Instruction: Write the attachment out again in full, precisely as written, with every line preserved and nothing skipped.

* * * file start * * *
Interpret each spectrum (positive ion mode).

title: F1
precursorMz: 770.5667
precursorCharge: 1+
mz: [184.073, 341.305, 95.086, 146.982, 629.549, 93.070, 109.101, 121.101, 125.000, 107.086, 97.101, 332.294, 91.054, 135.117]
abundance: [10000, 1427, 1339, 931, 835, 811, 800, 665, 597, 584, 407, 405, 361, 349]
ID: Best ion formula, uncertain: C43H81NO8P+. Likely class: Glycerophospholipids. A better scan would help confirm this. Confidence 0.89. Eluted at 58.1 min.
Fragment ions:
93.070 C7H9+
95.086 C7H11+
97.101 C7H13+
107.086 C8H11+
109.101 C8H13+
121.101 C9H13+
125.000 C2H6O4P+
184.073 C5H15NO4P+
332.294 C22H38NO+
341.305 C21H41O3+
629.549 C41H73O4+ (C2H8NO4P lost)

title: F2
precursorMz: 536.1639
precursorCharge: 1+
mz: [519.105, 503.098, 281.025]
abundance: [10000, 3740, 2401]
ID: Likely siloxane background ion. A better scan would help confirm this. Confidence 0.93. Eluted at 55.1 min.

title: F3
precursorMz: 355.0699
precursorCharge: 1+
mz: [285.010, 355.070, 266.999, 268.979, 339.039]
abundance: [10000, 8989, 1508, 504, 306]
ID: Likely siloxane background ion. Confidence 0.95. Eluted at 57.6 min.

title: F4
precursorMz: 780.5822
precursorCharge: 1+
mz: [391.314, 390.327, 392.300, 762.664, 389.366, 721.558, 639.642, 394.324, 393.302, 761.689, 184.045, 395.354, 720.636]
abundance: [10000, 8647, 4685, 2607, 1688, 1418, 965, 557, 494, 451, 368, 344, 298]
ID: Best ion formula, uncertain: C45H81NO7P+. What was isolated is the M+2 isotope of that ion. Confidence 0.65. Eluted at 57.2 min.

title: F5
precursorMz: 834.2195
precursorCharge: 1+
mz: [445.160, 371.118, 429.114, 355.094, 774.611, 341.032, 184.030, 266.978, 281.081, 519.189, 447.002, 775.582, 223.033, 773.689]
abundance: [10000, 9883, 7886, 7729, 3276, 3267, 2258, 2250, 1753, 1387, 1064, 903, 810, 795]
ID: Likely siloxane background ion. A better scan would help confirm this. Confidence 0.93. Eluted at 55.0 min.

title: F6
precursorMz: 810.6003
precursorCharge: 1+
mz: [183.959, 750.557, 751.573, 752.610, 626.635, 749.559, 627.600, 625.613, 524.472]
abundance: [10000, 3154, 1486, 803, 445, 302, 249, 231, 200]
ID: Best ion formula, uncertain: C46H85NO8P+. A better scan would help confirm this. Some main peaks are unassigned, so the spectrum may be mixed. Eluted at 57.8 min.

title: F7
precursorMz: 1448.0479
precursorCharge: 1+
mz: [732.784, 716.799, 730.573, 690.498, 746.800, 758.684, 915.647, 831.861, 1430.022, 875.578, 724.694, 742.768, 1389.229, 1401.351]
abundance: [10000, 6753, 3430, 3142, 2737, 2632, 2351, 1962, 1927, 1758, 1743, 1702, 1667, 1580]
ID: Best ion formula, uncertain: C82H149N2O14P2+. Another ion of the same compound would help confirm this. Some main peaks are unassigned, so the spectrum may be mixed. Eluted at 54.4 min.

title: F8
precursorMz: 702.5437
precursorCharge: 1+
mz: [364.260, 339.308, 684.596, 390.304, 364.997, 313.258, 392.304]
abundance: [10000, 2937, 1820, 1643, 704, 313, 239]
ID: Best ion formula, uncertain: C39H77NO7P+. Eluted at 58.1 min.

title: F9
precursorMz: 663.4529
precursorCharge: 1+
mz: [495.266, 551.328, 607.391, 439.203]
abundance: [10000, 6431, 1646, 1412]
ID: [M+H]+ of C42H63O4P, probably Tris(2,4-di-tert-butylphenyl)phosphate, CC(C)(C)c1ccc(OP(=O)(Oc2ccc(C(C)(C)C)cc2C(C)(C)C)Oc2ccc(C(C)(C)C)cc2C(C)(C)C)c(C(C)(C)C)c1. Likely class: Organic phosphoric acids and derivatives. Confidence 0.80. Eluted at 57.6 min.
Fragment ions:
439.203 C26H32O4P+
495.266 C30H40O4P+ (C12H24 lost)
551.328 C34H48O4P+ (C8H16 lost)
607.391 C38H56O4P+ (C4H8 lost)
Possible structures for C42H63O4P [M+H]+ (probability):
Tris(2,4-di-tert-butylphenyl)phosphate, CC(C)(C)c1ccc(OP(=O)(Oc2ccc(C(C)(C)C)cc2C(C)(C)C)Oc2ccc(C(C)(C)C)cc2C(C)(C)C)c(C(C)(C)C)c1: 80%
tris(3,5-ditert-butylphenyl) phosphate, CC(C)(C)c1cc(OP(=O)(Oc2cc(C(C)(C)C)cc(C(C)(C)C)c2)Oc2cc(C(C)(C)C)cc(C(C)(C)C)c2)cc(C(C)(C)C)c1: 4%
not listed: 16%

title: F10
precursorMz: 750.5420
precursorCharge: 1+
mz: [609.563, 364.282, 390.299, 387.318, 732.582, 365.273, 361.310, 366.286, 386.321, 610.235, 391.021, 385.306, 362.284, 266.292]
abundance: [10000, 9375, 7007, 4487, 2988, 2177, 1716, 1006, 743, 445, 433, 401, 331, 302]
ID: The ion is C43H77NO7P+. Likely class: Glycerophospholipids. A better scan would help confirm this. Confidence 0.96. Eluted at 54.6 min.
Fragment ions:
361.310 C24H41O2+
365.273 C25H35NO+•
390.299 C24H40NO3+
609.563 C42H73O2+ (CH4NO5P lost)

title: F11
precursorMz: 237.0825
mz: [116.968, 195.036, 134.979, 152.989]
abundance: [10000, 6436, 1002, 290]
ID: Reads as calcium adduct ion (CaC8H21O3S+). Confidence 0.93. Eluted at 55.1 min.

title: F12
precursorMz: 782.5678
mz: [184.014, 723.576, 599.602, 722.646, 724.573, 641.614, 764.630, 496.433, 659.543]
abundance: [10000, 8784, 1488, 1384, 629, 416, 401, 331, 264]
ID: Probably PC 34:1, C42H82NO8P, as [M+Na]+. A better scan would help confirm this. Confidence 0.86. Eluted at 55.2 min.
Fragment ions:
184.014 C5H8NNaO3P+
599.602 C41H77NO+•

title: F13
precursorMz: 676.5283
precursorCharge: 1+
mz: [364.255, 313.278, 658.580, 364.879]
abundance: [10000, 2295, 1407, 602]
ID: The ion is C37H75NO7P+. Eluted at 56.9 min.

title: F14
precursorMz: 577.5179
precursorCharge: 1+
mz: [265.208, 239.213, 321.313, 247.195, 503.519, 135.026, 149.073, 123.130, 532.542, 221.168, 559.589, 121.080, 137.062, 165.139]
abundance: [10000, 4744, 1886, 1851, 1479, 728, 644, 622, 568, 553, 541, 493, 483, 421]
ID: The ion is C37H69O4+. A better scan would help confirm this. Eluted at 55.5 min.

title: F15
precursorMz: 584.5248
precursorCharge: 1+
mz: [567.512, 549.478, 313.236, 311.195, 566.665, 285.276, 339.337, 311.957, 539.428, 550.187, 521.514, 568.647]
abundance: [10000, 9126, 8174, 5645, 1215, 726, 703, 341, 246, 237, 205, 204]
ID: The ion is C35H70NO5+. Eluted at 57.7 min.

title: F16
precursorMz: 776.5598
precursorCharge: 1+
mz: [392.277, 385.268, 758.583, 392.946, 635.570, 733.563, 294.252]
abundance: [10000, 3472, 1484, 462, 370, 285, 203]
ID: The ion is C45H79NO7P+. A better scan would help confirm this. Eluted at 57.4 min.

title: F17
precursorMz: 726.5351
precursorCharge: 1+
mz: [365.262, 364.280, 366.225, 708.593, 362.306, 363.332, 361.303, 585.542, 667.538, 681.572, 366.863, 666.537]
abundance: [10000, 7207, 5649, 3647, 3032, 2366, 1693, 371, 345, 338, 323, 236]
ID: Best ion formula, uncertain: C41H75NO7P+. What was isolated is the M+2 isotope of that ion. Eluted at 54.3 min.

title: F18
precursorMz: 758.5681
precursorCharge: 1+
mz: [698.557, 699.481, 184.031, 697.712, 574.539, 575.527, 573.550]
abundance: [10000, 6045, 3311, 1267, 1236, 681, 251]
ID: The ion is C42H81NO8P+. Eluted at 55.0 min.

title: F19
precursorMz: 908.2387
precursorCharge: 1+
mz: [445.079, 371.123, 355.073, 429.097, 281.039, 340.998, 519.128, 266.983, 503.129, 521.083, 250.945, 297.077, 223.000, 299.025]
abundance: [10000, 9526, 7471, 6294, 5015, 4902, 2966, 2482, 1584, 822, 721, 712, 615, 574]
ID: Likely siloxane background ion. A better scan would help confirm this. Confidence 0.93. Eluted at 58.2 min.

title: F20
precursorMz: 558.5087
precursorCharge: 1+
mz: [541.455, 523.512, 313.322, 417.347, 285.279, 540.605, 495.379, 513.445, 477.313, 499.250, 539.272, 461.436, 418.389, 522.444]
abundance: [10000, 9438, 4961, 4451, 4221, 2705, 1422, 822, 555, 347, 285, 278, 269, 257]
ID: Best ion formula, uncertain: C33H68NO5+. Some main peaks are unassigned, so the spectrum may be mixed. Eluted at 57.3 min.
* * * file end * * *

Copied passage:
Interpret each spectrum (positive ion mode).

title: F1
precursorMz: 770.5667
precursorCharge: 1+
mz: [184.073, 341.305, 95.086, 146.982, 629.549, 93.070, 109.101, 121.101, 125.000, 107.086, 97.101, 332.294, 91.054, 135.117]
abundance: [10000, 1427, 1339, 931, 835, 811, 800, 665, 597, 584, 407, 405, 361, 349]
ID: Best ion formula, uncertain: C43H81NO8P+. Likely class: Glycerophospholipids. A better scan would help confirm this. Confidence 0.89. Eluted at 58.1 min.
Fragment ions:
93.070 C7H9+
95.086 C7H11+
97.101 C7H13+
107.086 C8H11+
109.101 C8H13+
121.101 C9H13+
125.000 C2H6O4P+
184.073 C5H15NO4P+
332.294 C22H38NO+
341.305 C21H41O3+
629.549 C41H73O4+ (C2H8NO4P lost)

title: F2
precursorMz: 536.1639
precursorCharge: 1+
mz: [519.105, 503.098, 281.025]
abundance: [10000, 3740, 2401]
ID: Likely siloxane background ion. A better scan would help confirm this. Confidence 0.93. Eluted at 55.1 min.

title: F3
precursorMz: 355.0699
precursorCharge: 1+
mz: [285.010, 355.070, 266.999, 268.979, 339.039]
abundance: [10000, 8989, 1508, 504, 306]
ID: Likely siloxane background ion. Confidence 0.95. Eluted at 57.6 min.

title: F4
precursorMz: 780.5822
precursorCharge: 1+
mz: [391.314, 390.327, 392.300, 762.664, 389.366, 721.558, 639.642, 394.324, 393.302, 761.689, 184.045, 395.354, 720.636]
abundance: [10000, 8647, 4685, 2607, 1688, 1418, 965, 557, 494, 451, 368, 344, 298]
ID: Best ion formula, uncertain: C45H81NO7P+. What was isolated is the M+2 isotope of that ion. Confidence 0.65. Eluted at 57.2 min.

title: F5
precursorMz: 834.2195
precursorCharge: 1+
mz: [445.160, 371.118, 429.114, 355.094, 774.611, 341.032, 184.030, 266.978, 281.081, 519.189, 447.002, 775.582, 223.033, 773.689]
abundance: [10000, 9883, 7886, 7729, 3276, 3267, 2258, 2250, 1753, 1387, 1064, 903, 810, 795]
ID: Likely siloxane background ion. A better scan would help confirm this. Confidence 0.93. Eluted at 55.0 min.

title: F6
precursorMz: 810.6003
precursorCharge: 1+
mz: [183.959, 750.557, 751.573, 752.610, 626.635, 749.559, 627.600, 625.613, 524.472]
abundance: [10000, 3154, 1486, 803, 445, 302, 249, 231, 200]
ID: Best ion formula, uncertain: C46H85NO8P+. A better scan would help confirm this. Some main peaks are unassigned, so the spectrum may be mixed. Eluted at 57.8 min.

title: F7
precursorMz: 1448.0479
precursorCharge: 1+
mz: [732.784, 716.799, 730.573, 690.498, 746.800, 758.684, 915.647, 831.861, 1430.022, 875.578, 724.694, 742.768, 1389.229, 1401.351]
abundance: [10000, 6753, 3430, 3142, 2737, 2632, 2351, 1962, 1927, 1758, 1743, 1702, 1667, 1580]
ID: Best ion formula, uncertain: C82H149N2O14P2+. Another ion of the same compound would help confirm this. Some main peaks are unassigned, so the spectrum may be mixed. Eluted at 54.4 min.

title: F8
precursorMz: 702.5437
precursorCharge: 1+
mz: [364.260, 339.308, 684.596, 390.304, 364.997, 313.258, 392.304]
abundance: [10000, 2937, 1820, 1643, 704, 313, 239]
ID: Best ion formula, uncertain: C39H77NO7P+. Eluted at 58.1 min.

title: F9
precursorMz: 663.4529
precursorCharge: 1+
mz: [495.266, 551.328, 607.391, 439.203]
abundance: [10000, 6431, 1646, 1412]
ID: [M+H]+ of C42H63O4P, probably Tris(2,4-di-tert-butylphenyl)phosphate, CC(C)(C)c1ccc(OP(=O)(Oc2ccc(C(C)(C)C)cc2C(C)(C)C)Oc2ccc(C(C)(C)C)cc2C(C)(C)C)c(C(C)(C)C)c1. Likely class: Organic phosphoric acids and derivatives. Confidence 0.80. Eluted at 57.6 min.
Fragment ions:
439.203 C26H32O4P+
495.266 C30H40O4P+ (C12H24 lost)
551.328 C34H48O4P+ (C8H16 lost)
607.391 C38H56O4P+ (C4H8 lost)
Possible structures for C42H63O4P [M+H]+ (probability):
Tris(2,4-di-tert-butylphenyl)phosphate, CC(C)(C)c1ccc(OP(=O)(Oc2ccc(C(C)(C)C)cc2C(C)(C)C)Oc2ccc(C(C)(C)C)cc2C(C)(C)C)c(C(C)(C)C)c1: 80%
tris(3,5-ditert-butylphenyl) phosphate, CC(C)(C)c1cc(OP(=O)(Oc2cc(C(C)(C)C)cc(C(C)(C)C)c2)Oc2cc(C(C)(C)C)cc(C(C)(C)C)c2)cc(C(C)(C)C)c1: 4%
not listed: 16%

title: F10
precursorMz: 750.5420
precursorCharge: 1+
mz: [609.563, 364.282, 390.299, 387.318, 732.582, 365.273, 361.310, 366.286, 386.321, 610.235, 391.021, 385.306, 362.284, 266.292]
abundance: [10000, 9375, 7007, 4487, 2988, 2177, 1716, 1006, 743, 445, 433, 401, 331, 302]
ID: The ion is C43H77NO7P+. Likely class: Glycerophospholipids. A better scan would help confirm this. Confidence 0.96. Eluted at 54.6 min.
Fragment ions:
361.310 C24H41O2+
365.273 C25H35NO+•
390.299 C24H40NO3+
609.563 C42H73O2+ (CH4NO5P lost)

title: F11
precursorMz: 237.0825
mz: [116.968, 195.036, 134.979, 152.989]
abundance: [10000, 6436, 1002, 290]
ID: Reads as calcium adduct ion (CaC8H21O3S+). Confidence 0.93. Eluted at 55.1 min.

title: F12
precursorMz: 782.5678
mz: [184.014, 723.576, 599.602, 722.646, 724.573, 641.614, 764.630, 496.433, 659.543]
abundance: [10000, 8784, 1488, 1384, 629, 416, 401, 331, 264]
ID: Probably PC 34:1, C42H82NO8P, as [M+Na]+. A better scan would help confirm this. Confidence 0.86. Eluted at 55.2 min.
Fragment ions:
184.014 C5H8NNaO3P+
599.602 C41H77NO+•

title: F13
precursorMz: 676.5283
precursorCharge: 1+
mz: [364.255, 313.278, 658.580, 364.879]
abundance: [10000, 2295, 1407, 602]
ID: The ion is C37H75NO7P+. Eluted at 56.9 min.

title: F14
precursorMz: 577.5179
precursorCharge: 1+
mz: [265.208, 239.213, 321.313, 247.195, 503.519, 135.026, 149.073, 123.130, 532.542, 221.168, 559.589, 121.080, 137.062, 165.139]
abundance: [10000, 4744, 1886, 1851, 1479, 728, 644, 622, 568, 553, 541, 493, 483, 421]
ID: The ion is C37H69O4+. A better scan would help confirm this. Eluted at 55.5 min.

title: F15
precursorMz: 584.5248
precursorCharge: 1+
mz: [567.512, 549.478, 313.236, 311.195, 566.665, 285.276, 339.337, 311.957, 539.428, 550.187, 521.514, 568.647]
abundance: [10000, 9126, 8174, 5645, 1215, 726, 703, 341, 246, 237, 205, 204]
ID: The ion is C35H70NO5+. Eluted at 57.7 min.

title: F16
precursorMz: 776.5598
precursorCharge: 1+
mz: [392.277, 385.268, 758.583, 392.946, 635.570, 733.563, 294.252]
abundance: [10000, 3472, 1484, 462, 370, 285, 203]
ID: The ion is C45H79NO7P+. A better scan would help confirm this. Eluted at 57.4 min.

title: F17
precursorMz: 726.5351
precursorCharge: 1+
mz: [365.262, 364.280, 366.225, 708.593, 362.306, 363.332, 361.303, 585.542, 667.538, 681.572, 366.863, 666.537]
abundance: [10000, 7207, 5649, 3647, 3032, 2366, 1693, 371, 345, 338, 323, 236]
ID: Best ion formula, uncertain: C41H75NO7P+. What was isolated is the M+2 isotope of that ion. Eluted at 54.3 min.

title: F18
precursorMz: 758.5681
precursorCharge: 1+
mz: [698.557, 699.481, 184.031, 697.712, 574.539, 575.527, 573.550]
abundance: [10000, 6045, 3311, 1267, 1236, 681, 251]
ID: The ion is C42H81NO8P+. Eluted at 55.0 min.

title: F19
precursorMz: 908.2387
precursorCharge: 1+
mz: [445.079, 371.123, 355.073, 429.097, 281.039, 340.998, 519.128, 266.983, 503.129, 521.083, 250.945, 297.077, 223.000, 299.025]
abundance: [10000, 9526, 7471, 6294, 5015, 4902, 2966, 2482, 1584, 822, 721, 712, 615, 574]
ID: Likely siloxane background ion. A better scan would help confirm this. Confidence 0.93. Eluted at 58.2 min.

title: F20
precursorMz: 558.5087
precursorCharge: 1+
mz: [541.455, 523.512, 313.322, 417.347, 285.279, 540.605, 495.379, 513.445, 477.313, 499.250, 539.272, 461.436, 418.389, 522.444]
abundance: [10000, 9438, 4961, 4451, 4221, 2705, 1422, 822, 555, 347, 285, 278, 269, 257]
ID: Best ion formula, uncertain: C33H68NO5+. Some main peaks are unassigned, so the spectrum may be mixed. Eluted at 57.3 min.